Balog, 44, raised Stewie with his friend Tory, who declined to share her last name out of fear of retaliation from We Care. Tory and Balog were able to retrieve Stewie’s decomposing carcass after pestering We Care with calls and texts from different numbers and leaving several negative reviews online.

Tory also made a public Instagram video detailing the ordeal and posted about it in cat rescue groups on Facebook. The online posts got We Care’s attention, Tory said, and the company agreed to meet in the Best Buy parking lot. Stewie had not been cremated when Balog picked him up, although Nuñez had asserted that the cremation had been performed.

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In hindsight, Tory said, she should have suspected that We Care was not legitimate. “There were some really odd things, but I just thought maybe I was being hypercritical,” she said. Nuñez picked Stewie up in a “random car” despite advertising a black car service, and accepted the $560 payment only through Zelle — a mechanism that doesn't allow users to stop payments or easily obtain refunds.

“We’re both distressed, we’re mourning and we’re upset. Stewie is like my first child,” she said. But as time passed, she realized the gravity of the situation she was in.

“Their communication when you start talking to them is very consistent and responsive,” she said. “Then the second you pay them, they don’t respond or they take a long time to respond. I just had a weird feeling.”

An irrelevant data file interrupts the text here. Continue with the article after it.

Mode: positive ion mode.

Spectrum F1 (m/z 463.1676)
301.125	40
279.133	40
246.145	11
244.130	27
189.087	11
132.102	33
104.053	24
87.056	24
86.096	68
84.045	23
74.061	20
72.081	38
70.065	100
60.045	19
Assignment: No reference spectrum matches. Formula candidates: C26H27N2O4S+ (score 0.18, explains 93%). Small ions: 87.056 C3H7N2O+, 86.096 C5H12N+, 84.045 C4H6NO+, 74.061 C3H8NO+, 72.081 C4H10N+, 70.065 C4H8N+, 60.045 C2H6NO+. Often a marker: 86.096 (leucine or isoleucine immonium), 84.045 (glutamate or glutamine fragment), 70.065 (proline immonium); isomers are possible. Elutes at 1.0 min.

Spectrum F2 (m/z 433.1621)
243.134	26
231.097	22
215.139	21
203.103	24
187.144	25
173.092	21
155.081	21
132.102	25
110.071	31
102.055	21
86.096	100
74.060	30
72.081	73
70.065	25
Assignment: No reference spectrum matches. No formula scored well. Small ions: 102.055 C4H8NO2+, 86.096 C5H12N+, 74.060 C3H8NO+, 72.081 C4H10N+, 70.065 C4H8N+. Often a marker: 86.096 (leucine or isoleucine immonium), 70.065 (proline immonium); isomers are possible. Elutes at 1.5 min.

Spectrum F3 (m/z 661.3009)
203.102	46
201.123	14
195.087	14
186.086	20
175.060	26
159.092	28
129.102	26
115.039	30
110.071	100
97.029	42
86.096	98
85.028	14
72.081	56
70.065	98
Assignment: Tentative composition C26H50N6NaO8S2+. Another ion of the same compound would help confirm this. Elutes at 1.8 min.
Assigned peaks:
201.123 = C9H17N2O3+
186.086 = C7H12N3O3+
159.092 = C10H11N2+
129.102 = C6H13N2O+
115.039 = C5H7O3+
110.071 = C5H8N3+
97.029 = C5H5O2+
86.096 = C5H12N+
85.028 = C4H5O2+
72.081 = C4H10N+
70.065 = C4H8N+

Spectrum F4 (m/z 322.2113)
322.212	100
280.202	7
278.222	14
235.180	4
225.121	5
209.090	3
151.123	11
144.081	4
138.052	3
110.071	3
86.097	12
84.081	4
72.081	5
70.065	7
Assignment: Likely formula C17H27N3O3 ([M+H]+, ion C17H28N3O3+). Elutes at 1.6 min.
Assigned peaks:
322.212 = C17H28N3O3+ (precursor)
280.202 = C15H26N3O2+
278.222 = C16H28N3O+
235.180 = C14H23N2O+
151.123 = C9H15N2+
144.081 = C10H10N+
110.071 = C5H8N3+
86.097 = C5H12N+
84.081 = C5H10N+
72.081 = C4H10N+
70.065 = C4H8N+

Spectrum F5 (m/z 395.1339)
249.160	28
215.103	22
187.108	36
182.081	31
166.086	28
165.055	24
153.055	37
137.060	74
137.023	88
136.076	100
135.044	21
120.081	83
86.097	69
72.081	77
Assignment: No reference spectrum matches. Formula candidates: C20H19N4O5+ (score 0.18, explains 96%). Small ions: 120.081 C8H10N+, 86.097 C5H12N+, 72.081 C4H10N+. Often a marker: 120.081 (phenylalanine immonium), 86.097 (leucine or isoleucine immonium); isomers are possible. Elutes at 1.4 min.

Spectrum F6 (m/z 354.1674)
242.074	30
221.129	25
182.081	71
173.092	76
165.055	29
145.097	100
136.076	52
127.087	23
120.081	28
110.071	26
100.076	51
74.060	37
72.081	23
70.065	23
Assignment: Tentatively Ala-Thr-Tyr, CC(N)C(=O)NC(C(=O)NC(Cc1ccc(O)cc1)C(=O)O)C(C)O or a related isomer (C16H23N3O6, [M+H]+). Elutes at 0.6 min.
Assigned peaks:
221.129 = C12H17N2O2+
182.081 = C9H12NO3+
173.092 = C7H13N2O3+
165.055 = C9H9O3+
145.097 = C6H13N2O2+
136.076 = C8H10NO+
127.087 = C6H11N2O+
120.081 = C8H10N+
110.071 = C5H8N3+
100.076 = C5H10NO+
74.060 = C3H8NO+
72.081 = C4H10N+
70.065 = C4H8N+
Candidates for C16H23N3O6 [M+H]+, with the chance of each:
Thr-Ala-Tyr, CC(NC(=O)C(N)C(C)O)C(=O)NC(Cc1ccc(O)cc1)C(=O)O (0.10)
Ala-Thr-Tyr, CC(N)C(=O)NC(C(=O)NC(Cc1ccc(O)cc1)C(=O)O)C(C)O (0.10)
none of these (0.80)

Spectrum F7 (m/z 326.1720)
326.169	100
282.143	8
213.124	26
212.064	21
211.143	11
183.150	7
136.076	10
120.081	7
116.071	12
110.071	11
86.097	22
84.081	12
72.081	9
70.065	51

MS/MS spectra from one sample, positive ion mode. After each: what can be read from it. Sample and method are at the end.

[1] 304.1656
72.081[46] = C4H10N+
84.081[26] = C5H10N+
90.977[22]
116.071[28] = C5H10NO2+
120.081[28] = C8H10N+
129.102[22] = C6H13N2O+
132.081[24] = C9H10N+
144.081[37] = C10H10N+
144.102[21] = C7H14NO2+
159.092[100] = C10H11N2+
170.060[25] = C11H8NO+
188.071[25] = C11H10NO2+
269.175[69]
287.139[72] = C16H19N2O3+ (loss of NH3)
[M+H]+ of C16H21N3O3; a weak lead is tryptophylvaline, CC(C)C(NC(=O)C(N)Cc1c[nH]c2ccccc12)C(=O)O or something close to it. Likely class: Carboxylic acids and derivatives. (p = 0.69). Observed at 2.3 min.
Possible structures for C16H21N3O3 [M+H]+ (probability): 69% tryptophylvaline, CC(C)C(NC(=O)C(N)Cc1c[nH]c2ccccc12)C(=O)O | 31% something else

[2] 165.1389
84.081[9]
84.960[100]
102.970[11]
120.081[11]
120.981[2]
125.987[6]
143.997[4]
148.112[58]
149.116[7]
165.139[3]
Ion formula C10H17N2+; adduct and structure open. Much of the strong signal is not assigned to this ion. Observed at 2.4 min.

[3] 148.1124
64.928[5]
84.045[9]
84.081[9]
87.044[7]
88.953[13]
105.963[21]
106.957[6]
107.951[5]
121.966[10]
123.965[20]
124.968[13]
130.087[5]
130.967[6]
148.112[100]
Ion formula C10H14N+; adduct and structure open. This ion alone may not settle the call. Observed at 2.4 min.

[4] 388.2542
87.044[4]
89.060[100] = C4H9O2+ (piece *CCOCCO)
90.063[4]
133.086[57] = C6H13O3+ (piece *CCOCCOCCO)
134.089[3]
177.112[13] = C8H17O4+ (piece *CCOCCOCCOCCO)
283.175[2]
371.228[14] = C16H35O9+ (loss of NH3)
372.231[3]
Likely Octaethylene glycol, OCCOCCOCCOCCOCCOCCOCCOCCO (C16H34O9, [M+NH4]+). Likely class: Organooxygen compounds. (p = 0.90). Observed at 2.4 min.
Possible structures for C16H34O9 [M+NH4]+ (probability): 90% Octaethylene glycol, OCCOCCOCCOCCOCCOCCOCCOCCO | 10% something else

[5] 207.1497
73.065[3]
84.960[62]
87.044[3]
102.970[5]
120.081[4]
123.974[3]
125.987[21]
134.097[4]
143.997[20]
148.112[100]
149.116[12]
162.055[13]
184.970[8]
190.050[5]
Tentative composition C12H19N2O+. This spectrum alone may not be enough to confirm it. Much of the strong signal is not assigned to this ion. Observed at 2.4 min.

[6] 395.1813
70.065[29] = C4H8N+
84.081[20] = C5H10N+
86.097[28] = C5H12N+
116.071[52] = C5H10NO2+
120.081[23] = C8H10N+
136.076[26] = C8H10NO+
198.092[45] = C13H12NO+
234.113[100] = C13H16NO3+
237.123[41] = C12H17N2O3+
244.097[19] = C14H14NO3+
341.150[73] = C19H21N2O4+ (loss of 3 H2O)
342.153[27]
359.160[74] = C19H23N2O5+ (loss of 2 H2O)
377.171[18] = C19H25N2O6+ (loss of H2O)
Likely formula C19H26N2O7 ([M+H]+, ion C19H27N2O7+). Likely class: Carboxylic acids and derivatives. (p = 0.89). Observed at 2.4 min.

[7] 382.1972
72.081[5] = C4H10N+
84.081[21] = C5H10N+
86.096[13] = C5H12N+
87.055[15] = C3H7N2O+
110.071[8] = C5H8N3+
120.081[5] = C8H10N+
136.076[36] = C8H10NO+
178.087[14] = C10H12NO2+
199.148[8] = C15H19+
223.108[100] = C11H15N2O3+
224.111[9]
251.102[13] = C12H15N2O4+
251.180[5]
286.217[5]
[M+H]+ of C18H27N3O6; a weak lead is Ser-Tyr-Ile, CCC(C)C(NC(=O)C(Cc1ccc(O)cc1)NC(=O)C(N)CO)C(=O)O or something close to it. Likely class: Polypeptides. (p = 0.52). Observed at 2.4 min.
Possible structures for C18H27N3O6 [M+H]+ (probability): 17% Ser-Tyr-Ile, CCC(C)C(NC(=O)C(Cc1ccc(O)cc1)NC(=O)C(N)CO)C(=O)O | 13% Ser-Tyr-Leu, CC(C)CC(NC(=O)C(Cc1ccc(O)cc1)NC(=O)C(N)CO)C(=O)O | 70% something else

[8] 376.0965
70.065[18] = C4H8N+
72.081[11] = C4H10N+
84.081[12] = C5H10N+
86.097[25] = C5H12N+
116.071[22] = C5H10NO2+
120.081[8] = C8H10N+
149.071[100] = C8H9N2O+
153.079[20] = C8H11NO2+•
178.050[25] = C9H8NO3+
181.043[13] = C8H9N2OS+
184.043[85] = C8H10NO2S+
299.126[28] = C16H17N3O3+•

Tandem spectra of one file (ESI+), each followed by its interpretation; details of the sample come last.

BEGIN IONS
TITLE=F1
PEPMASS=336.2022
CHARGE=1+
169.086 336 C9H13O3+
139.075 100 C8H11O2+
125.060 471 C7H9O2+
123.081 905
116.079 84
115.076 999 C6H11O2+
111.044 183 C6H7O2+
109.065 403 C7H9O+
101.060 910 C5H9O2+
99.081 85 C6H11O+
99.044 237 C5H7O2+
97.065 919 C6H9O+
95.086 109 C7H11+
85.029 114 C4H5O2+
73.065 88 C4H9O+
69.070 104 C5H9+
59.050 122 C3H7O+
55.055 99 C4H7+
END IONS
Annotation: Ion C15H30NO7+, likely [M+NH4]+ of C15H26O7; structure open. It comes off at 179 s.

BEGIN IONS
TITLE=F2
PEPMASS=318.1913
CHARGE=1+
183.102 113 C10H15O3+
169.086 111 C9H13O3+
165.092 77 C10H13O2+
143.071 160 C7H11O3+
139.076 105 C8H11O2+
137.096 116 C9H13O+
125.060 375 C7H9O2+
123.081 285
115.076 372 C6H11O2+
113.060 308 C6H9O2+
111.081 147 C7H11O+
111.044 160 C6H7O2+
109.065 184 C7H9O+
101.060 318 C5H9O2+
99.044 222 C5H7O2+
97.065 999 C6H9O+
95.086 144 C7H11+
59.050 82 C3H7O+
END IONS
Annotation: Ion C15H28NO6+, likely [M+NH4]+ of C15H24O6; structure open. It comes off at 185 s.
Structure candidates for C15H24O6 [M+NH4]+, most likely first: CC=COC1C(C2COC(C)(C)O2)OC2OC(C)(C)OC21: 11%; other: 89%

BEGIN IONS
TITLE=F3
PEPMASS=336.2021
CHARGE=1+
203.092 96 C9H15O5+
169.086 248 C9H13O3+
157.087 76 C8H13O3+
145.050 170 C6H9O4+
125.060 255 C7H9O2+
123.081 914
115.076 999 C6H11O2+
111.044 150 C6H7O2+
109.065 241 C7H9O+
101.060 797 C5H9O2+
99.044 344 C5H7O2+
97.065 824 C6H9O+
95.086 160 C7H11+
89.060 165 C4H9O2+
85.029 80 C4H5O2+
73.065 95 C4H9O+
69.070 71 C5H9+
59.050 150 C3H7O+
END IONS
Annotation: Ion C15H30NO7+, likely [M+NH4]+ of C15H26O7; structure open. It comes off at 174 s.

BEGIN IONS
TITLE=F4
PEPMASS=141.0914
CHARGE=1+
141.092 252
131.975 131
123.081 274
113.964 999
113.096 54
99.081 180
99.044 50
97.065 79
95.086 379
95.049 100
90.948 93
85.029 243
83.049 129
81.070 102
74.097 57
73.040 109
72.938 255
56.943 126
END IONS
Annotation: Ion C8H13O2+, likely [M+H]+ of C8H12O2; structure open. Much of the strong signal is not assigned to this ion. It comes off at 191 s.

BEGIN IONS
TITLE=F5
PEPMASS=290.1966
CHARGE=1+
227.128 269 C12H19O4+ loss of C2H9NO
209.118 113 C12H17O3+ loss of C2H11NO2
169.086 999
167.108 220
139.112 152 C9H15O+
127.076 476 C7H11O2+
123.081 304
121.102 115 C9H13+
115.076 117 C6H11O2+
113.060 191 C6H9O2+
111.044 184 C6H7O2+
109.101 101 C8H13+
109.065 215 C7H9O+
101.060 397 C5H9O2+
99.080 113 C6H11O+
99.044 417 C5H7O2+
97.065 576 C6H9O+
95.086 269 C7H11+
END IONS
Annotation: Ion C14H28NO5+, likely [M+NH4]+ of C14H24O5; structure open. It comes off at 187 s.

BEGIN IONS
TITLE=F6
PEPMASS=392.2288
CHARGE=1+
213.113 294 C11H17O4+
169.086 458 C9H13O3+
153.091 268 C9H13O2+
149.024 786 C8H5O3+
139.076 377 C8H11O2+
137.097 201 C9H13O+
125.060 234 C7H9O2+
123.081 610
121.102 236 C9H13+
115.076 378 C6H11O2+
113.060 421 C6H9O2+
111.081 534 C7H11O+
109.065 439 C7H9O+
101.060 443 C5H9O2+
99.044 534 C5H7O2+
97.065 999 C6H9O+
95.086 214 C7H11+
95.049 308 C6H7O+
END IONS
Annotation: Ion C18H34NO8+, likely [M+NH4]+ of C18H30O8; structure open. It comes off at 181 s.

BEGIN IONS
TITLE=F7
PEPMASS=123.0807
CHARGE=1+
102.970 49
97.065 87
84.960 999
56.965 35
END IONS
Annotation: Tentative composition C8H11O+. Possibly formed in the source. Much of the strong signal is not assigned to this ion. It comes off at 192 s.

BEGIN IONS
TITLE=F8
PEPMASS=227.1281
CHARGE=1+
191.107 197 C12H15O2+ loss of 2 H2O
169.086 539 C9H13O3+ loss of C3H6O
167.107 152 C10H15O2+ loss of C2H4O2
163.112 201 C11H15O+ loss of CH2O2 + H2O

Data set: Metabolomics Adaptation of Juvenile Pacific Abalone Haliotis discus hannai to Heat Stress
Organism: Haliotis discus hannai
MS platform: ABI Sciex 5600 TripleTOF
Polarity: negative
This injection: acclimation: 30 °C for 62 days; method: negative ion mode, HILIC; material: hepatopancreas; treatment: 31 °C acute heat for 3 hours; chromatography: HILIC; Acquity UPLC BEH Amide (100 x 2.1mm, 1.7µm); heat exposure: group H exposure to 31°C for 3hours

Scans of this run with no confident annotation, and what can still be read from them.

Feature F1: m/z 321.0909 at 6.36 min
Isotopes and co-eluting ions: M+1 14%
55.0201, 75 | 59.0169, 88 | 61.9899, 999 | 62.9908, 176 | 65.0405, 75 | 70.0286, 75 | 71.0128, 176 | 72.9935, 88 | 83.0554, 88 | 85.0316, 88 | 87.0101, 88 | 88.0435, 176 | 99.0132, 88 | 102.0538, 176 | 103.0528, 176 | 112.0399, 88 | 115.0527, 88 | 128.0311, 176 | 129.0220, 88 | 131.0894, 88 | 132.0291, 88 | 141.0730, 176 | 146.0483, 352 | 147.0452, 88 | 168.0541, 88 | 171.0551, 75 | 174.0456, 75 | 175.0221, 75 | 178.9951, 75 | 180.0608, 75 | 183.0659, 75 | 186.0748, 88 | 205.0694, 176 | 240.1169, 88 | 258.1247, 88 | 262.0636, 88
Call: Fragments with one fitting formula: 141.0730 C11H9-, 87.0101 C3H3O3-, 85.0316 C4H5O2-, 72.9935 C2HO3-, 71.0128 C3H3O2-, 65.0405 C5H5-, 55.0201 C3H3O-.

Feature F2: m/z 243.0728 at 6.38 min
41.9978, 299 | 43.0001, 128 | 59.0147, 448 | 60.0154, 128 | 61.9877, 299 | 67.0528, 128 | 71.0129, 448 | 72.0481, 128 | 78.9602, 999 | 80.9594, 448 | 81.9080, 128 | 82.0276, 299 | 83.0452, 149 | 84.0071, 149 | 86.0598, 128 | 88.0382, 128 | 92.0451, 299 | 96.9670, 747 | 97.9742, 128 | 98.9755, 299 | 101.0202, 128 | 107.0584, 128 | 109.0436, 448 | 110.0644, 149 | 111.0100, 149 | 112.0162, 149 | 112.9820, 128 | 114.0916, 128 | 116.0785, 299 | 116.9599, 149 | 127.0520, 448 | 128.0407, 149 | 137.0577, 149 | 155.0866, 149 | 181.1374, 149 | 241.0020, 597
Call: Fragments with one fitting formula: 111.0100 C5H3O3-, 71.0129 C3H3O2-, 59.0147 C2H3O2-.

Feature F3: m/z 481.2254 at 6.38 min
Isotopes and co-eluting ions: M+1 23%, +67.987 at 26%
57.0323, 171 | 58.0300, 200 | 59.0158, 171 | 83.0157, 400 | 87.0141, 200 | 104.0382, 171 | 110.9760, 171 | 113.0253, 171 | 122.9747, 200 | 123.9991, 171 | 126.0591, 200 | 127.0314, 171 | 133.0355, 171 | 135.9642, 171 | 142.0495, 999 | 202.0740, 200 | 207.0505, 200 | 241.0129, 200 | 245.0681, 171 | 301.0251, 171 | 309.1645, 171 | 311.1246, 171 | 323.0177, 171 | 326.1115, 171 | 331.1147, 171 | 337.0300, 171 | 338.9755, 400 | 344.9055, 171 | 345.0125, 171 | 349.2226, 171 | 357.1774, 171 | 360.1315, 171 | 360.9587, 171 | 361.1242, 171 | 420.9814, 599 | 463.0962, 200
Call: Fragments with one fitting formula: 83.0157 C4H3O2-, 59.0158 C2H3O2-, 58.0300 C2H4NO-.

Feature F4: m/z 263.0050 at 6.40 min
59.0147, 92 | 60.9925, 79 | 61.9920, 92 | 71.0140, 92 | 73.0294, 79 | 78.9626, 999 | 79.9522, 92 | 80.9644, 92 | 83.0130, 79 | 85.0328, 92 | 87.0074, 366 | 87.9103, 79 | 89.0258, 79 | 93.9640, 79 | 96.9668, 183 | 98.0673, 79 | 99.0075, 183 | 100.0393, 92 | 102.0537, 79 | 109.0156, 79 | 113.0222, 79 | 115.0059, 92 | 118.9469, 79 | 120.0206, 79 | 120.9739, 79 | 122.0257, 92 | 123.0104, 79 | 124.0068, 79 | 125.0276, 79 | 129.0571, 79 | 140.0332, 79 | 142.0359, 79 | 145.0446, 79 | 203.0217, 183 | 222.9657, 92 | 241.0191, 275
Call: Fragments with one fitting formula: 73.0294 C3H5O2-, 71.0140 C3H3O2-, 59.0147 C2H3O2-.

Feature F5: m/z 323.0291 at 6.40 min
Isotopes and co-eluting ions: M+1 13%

Tory confirmed her fears when she found several reviews online detailing similar horror stories. “If you love your pet don’t call this place,” one reviewer wrote on Google a month ago. “They’re good in the beginning but once they collect money and your loved one YOU WILL NOT HEAR FROM THEM AGAIN. … YOU WILL NEVER SEE YOUR PET AGAIN!!!”

Nuñez agreed to an interview with The Times and scheduled a phone call via text message. At the beginning of the call, he said he had to reschedule for the next day. When the next day came, calls and texts to his number were blocked.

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Tory has helped other pet owners get back their pets' cremains. She messaged Yelp users who left negative reviews and instructed them to contact We Care with different phone numbers and send calls and texts incessantly to get their attention.

After contacting We Care nonstop about her cat, which had been picked up the month before, 23-year-old Gabrielle Real of Hollywood finally got a clue as to what Nuñez and Valasquez were doing with the bodies.

They told Real that her chocolate point Siamese cat Hela was at a Long Beach crematorium called Furrever Friends. The owner of Furrever Friends, who declined to be identified for this article for fear of being inundated with calls from We Care customers, confirmed she had a contract with We Care to do third-party cremations.

A man pets a cat.
Balog with his cat Khaleesi. (Carlin Stiehl/For The Times)

She has since ended the contract, she said, and We Care has retrieved the ashes for all the pets it hired her to cremate.